It's safer to just admit you are old
I just had another birthday. It's none of your business which one, but you should guess that anyone who started a government career in the Governor Norman Brunsdale administration is older than lignite coal. In fact, you have to be old even to know that Norman Brunsdale had an administration.
Bernard Baruch, adviser to presidents, defined "old" as being someone 15 years older than he was. This is a dangerous observation because it creates the illusion that we can keep doing what we're doing regardless of age. Nevertheless, Bernie did okay. He lived to 94, meaning that his "old" people were 109.
If you want to live a longer life, you must admit to yourself that you are old. That will make you both careful and cautious. I have an 89-year-old brother who doesn't know he's old. At 84, he fell off the roof while shingling. A year later, he lost three fingers to a table saw. He still lives on the edge but he's paying the price.
The best advice is to live tentatively. Governor John Davis knew this. (He came after Brunsdale.) When Phil Harmeson, director of the UND Bureau of Governmental Affairs, invited the former governor to a reunion of governors and urged him to buy a plane ticket early to get a good price, John said: "Look, I don't even buy green bananas anymore."
Here's another example of tentativeness. A few weeks after the dust settled from a successful Conway reunion, I asked another aging brother when we should have the next one. He said: "How about next week?"
It is important to detect aging before the undertaker does. One sign is the widening gap between the body and the brain. In fact, they lose contact with each other. The brain wants to enroll us in the Minneapolis marathon, when our legs can't make it around the block. Instead of believing our legs, we enroll and drop dead after three blocks. Cemeteries are full of surprised seniors.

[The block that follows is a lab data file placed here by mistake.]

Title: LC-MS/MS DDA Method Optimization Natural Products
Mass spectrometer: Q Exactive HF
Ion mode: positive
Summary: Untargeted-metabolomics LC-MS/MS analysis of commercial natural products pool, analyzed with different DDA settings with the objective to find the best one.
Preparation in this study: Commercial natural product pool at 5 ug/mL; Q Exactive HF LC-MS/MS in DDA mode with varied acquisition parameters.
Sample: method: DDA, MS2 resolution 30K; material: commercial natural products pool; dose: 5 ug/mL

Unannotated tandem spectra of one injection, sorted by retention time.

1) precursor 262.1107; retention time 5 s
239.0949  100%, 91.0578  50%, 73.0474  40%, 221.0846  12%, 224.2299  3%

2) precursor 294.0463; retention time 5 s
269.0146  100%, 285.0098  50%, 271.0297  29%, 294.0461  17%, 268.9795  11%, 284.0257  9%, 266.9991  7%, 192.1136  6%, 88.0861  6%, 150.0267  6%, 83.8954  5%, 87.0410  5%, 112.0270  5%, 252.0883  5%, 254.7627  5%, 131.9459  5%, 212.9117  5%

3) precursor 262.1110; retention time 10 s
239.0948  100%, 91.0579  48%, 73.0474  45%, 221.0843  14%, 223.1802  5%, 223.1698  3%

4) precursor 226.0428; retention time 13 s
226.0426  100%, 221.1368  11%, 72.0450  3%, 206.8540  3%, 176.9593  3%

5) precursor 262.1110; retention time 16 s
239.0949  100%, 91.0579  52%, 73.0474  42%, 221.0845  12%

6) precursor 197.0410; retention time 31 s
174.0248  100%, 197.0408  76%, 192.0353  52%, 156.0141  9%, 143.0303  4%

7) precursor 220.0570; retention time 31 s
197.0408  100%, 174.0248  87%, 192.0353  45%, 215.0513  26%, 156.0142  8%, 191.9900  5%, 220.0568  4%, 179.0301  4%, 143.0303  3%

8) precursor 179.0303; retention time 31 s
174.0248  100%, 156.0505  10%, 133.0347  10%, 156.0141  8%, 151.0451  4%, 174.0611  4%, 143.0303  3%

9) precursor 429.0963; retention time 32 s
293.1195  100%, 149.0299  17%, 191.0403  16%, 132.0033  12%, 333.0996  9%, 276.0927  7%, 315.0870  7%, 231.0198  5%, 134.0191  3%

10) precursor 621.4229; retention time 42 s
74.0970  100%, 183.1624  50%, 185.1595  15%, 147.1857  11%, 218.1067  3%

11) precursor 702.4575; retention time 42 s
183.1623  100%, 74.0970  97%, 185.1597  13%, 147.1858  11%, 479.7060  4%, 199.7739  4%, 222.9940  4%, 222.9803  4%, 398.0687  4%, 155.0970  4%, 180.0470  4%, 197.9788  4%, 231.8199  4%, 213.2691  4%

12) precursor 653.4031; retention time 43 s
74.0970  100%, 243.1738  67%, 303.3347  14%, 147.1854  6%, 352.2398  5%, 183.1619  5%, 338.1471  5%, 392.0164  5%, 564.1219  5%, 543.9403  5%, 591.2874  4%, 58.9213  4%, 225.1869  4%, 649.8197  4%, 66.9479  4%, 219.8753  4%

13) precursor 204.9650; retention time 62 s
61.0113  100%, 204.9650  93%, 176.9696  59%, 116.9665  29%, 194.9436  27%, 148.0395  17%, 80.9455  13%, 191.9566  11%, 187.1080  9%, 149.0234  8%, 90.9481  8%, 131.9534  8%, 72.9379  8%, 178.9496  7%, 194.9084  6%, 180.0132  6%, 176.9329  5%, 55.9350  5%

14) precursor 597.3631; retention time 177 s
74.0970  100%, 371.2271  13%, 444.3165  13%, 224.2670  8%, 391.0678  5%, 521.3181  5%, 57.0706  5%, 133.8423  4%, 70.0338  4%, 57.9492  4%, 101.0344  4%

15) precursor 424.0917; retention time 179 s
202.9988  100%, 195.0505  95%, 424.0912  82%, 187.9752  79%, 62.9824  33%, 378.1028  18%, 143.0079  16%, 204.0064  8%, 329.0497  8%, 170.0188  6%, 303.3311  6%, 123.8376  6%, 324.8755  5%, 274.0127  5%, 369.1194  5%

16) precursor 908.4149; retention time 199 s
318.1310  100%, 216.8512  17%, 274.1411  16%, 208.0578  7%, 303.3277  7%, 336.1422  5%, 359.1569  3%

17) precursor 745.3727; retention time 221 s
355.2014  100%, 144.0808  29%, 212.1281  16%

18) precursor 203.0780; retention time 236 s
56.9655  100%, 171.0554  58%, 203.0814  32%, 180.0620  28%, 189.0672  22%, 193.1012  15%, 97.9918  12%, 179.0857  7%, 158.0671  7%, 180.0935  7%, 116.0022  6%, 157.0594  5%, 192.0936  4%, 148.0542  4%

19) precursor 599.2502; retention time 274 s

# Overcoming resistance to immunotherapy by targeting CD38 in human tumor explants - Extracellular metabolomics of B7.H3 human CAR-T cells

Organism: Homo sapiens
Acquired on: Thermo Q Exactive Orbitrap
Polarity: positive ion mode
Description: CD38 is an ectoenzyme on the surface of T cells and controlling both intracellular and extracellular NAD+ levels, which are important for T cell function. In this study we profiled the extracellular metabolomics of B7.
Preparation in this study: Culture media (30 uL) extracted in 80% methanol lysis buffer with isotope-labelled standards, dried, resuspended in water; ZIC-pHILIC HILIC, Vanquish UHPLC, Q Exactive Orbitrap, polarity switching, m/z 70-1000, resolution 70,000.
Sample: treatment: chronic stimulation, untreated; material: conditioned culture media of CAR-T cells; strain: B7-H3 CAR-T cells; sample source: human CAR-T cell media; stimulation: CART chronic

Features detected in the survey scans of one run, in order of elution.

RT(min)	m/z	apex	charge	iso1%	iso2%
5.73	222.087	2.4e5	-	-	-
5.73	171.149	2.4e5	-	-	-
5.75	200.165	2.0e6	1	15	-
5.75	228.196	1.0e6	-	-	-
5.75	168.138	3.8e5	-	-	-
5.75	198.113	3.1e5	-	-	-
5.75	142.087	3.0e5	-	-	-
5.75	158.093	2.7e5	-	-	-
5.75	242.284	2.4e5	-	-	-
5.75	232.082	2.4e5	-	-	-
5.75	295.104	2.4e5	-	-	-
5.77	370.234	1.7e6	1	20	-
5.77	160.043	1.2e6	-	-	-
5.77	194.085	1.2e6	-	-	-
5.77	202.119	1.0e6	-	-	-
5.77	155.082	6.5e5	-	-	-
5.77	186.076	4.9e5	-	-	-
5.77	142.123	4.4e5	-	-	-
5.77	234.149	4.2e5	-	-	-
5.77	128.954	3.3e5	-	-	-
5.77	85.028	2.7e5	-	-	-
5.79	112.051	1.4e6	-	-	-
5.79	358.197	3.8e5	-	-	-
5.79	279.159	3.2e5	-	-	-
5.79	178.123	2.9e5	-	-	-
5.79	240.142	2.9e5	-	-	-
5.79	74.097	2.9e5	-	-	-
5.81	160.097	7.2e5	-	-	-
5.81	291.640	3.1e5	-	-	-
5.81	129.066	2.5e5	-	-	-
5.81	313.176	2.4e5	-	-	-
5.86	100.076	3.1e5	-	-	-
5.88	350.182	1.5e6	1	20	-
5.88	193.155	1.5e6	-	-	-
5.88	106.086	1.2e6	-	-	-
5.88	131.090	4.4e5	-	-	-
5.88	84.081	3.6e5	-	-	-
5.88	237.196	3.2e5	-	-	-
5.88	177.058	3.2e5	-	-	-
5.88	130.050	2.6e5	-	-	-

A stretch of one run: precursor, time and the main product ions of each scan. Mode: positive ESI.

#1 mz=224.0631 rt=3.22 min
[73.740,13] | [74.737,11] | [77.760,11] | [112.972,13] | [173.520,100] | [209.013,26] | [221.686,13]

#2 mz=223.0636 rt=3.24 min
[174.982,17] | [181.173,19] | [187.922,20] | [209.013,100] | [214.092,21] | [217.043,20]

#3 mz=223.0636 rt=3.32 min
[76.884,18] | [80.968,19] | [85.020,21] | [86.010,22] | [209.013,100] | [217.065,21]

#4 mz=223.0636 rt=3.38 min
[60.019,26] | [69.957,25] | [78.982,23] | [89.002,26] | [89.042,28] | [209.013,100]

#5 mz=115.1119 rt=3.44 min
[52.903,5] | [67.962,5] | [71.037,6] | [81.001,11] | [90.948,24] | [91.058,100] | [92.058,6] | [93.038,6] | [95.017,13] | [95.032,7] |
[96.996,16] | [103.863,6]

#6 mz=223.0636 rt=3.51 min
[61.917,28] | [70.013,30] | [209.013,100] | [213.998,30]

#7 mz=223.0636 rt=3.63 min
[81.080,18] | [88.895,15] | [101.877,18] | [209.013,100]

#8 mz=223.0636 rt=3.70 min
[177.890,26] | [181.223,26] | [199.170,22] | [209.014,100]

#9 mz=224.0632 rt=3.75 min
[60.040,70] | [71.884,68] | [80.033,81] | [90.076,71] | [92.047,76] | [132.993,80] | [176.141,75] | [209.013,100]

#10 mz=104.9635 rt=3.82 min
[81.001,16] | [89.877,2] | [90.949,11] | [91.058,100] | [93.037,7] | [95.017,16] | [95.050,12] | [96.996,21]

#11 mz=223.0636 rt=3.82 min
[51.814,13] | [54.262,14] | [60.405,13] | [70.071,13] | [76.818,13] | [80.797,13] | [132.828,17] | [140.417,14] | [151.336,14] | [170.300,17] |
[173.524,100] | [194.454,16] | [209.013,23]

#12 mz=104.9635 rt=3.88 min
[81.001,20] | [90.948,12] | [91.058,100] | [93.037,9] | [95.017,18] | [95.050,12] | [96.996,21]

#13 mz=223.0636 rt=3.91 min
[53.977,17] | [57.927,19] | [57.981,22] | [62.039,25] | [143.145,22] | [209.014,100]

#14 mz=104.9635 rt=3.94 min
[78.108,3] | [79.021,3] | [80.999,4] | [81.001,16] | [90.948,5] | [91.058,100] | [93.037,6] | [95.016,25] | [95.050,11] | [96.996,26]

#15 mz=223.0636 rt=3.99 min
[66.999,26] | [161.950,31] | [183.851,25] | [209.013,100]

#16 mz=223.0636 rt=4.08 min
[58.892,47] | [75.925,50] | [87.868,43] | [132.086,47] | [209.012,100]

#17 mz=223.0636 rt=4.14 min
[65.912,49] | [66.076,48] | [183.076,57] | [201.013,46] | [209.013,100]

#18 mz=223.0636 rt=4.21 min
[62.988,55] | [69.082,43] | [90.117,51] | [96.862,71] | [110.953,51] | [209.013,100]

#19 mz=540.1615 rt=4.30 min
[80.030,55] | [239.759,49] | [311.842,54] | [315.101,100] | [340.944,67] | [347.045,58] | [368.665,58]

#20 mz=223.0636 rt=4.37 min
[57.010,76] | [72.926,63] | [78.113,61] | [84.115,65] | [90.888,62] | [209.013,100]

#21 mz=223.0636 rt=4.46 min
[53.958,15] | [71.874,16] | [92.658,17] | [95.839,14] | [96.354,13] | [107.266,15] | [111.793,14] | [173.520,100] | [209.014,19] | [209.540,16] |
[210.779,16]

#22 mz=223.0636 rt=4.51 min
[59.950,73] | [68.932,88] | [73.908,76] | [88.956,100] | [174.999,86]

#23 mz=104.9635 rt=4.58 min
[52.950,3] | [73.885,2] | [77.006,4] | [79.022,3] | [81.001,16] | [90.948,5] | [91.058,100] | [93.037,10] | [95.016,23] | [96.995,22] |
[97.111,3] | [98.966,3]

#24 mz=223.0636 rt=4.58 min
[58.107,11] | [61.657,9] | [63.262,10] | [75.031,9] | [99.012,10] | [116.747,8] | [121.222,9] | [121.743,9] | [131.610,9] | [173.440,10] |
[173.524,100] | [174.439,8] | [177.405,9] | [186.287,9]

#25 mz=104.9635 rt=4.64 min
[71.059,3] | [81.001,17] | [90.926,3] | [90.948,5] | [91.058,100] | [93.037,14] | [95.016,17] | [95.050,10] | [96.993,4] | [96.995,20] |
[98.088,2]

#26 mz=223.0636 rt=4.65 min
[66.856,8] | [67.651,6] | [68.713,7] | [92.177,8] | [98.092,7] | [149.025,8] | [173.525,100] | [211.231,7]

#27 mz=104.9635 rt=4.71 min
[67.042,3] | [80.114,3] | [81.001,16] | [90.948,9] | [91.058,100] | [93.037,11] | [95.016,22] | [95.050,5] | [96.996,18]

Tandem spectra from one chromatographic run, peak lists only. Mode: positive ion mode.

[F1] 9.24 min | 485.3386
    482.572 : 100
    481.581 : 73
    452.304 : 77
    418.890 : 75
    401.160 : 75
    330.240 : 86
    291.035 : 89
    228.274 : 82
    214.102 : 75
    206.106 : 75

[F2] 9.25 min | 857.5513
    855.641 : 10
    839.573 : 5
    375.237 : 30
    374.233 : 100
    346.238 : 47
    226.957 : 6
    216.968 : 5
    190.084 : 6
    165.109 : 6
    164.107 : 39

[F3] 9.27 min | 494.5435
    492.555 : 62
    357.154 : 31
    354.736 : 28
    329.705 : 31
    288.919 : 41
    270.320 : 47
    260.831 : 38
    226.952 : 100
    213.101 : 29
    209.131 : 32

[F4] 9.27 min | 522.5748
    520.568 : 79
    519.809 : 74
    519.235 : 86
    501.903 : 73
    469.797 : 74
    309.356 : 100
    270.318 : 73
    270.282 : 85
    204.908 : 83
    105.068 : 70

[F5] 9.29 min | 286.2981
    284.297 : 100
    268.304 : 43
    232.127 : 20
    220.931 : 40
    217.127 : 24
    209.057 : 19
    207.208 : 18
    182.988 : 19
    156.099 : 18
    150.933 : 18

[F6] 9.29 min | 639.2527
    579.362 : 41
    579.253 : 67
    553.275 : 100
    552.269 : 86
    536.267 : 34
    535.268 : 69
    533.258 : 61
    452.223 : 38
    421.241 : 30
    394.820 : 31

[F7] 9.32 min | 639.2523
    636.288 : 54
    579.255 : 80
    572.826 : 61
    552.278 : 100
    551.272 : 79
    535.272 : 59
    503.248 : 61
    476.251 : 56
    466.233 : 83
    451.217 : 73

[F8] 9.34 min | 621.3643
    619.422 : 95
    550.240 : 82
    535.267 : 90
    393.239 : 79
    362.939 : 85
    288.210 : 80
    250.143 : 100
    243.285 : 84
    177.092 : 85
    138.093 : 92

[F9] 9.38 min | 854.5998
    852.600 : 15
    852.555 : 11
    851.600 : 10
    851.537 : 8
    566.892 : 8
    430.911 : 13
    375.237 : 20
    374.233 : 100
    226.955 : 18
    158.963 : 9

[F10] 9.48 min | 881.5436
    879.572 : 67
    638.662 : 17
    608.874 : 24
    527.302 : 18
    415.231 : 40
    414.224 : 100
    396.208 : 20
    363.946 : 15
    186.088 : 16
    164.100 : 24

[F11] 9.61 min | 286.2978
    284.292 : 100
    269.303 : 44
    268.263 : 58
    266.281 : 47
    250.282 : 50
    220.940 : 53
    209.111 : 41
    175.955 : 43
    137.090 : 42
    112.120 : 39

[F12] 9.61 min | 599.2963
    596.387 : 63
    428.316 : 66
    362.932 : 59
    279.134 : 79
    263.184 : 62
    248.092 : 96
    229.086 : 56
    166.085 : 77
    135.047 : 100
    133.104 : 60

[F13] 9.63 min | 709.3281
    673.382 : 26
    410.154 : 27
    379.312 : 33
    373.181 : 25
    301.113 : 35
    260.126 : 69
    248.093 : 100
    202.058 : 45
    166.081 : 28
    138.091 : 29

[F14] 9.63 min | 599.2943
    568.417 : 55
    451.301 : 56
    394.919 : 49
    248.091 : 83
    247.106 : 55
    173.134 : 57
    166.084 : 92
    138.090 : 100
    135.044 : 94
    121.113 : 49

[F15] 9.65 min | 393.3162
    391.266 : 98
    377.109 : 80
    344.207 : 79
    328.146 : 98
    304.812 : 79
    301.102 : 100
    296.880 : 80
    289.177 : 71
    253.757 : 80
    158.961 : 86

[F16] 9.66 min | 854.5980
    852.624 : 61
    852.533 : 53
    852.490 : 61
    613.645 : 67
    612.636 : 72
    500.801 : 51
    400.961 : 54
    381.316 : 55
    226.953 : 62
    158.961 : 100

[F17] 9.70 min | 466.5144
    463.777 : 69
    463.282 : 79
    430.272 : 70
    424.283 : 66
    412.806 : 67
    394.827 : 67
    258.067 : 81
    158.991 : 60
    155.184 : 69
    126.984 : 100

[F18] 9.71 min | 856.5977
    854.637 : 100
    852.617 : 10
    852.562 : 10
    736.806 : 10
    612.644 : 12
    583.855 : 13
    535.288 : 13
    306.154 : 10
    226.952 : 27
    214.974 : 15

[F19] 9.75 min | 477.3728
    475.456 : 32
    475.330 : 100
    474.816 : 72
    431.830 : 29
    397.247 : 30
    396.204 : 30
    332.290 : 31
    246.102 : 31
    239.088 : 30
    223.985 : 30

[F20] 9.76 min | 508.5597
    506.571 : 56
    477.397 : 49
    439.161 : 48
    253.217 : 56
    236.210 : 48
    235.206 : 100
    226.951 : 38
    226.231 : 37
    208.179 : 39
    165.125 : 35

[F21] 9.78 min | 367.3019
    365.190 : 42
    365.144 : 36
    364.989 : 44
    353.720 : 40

One sure sign that we are old is declining memory. No matter how hard we try, we can't remember "what's his name" who has lived next door for 12 years. To hide our memory problem, we sometimes strain to remember things we never knew in the first place.
Another sign of aging is that all of our foresight has become hindsight. But then foresight isn't all that necessary anymore as long as Medicare will remain solvent for another couple of years. Finally, we acknowledge that the History channel isn't. We can remember when most of it happened.
And we aren't going to be around to pay off the national debt so there's no need to become unbalanced just because the federal budget is. Unfortunately, the country eventually will become like the housing market - the mortgage will be more than we're worth and China will quit lending us money.
But it is important to keep hope alive. George Burns once said that our goal should be to live past 100 because very few people die over 100. Unfortunately, George became one of them. He died at 100 plus three months.
So be careful. It could give you another week or two.
Lloyd Omdahl served as North Dakota's 34th Lieutenant of the state from 1987 to 1992. Previously he was a professor of political science at the University of North Dakota. He continues to write columns for newspapers across the state of North Dakota.